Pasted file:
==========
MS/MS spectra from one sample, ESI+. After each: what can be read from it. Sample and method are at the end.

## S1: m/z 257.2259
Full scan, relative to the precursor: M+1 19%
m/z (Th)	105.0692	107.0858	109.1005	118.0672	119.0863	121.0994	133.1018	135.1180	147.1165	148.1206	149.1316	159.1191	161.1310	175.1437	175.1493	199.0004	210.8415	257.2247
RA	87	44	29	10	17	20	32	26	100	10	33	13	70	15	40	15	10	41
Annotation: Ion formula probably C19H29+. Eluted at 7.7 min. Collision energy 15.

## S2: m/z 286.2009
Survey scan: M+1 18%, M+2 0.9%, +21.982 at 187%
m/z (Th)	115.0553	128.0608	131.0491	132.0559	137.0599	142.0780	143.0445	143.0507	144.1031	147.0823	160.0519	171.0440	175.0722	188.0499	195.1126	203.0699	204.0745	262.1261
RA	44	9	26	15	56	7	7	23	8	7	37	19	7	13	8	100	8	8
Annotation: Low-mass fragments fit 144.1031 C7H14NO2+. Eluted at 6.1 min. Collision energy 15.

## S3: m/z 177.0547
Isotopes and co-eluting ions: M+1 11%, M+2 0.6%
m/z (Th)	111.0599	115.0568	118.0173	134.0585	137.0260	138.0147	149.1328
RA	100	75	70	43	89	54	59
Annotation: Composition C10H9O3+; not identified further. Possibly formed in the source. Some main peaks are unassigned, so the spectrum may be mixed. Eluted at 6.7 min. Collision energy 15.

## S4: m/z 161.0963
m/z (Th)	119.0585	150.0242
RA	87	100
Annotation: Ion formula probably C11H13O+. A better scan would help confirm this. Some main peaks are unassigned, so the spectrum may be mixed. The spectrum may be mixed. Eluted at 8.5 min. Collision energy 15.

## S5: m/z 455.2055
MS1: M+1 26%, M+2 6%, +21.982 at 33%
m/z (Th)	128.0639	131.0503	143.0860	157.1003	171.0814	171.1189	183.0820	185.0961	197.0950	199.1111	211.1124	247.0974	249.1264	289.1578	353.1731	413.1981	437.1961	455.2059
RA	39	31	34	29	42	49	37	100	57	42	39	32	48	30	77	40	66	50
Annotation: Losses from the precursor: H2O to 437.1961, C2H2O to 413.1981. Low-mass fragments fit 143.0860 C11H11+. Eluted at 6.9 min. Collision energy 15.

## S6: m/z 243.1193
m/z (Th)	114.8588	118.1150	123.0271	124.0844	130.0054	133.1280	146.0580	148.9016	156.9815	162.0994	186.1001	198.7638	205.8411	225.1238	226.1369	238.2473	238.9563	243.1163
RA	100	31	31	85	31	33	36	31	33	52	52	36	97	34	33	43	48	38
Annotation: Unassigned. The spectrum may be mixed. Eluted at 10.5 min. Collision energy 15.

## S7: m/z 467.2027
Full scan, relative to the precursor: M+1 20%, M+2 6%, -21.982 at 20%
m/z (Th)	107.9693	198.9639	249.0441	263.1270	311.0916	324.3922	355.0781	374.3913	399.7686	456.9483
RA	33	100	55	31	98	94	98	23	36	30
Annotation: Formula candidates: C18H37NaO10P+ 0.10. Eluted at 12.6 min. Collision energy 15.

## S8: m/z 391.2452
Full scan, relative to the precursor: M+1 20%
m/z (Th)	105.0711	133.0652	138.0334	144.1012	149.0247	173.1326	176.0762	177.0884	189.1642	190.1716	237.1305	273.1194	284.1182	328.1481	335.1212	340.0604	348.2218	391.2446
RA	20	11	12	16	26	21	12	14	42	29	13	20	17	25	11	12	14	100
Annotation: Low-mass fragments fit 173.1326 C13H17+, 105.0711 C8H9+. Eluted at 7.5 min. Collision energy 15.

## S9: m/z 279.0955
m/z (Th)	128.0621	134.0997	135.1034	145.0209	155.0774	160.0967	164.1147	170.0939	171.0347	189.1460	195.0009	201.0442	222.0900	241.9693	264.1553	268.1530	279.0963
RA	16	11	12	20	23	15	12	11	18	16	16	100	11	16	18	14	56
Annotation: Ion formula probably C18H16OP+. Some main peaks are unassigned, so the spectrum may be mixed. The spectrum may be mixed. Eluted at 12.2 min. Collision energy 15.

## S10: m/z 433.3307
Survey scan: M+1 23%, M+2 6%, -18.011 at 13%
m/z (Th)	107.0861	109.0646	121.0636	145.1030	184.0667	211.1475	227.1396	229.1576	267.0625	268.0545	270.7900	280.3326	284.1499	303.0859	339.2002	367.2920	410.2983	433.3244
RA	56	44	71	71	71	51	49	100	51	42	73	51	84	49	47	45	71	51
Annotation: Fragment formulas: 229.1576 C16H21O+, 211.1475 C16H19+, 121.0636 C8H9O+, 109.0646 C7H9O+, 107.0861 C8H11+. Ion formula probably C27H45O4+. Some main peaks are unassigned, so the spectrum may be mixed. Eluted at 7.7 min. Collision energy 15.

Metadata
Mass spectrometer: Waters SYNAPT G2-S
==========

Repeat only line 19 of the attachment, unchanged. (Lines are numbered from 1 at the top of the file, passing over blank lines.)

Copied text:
RA	87	100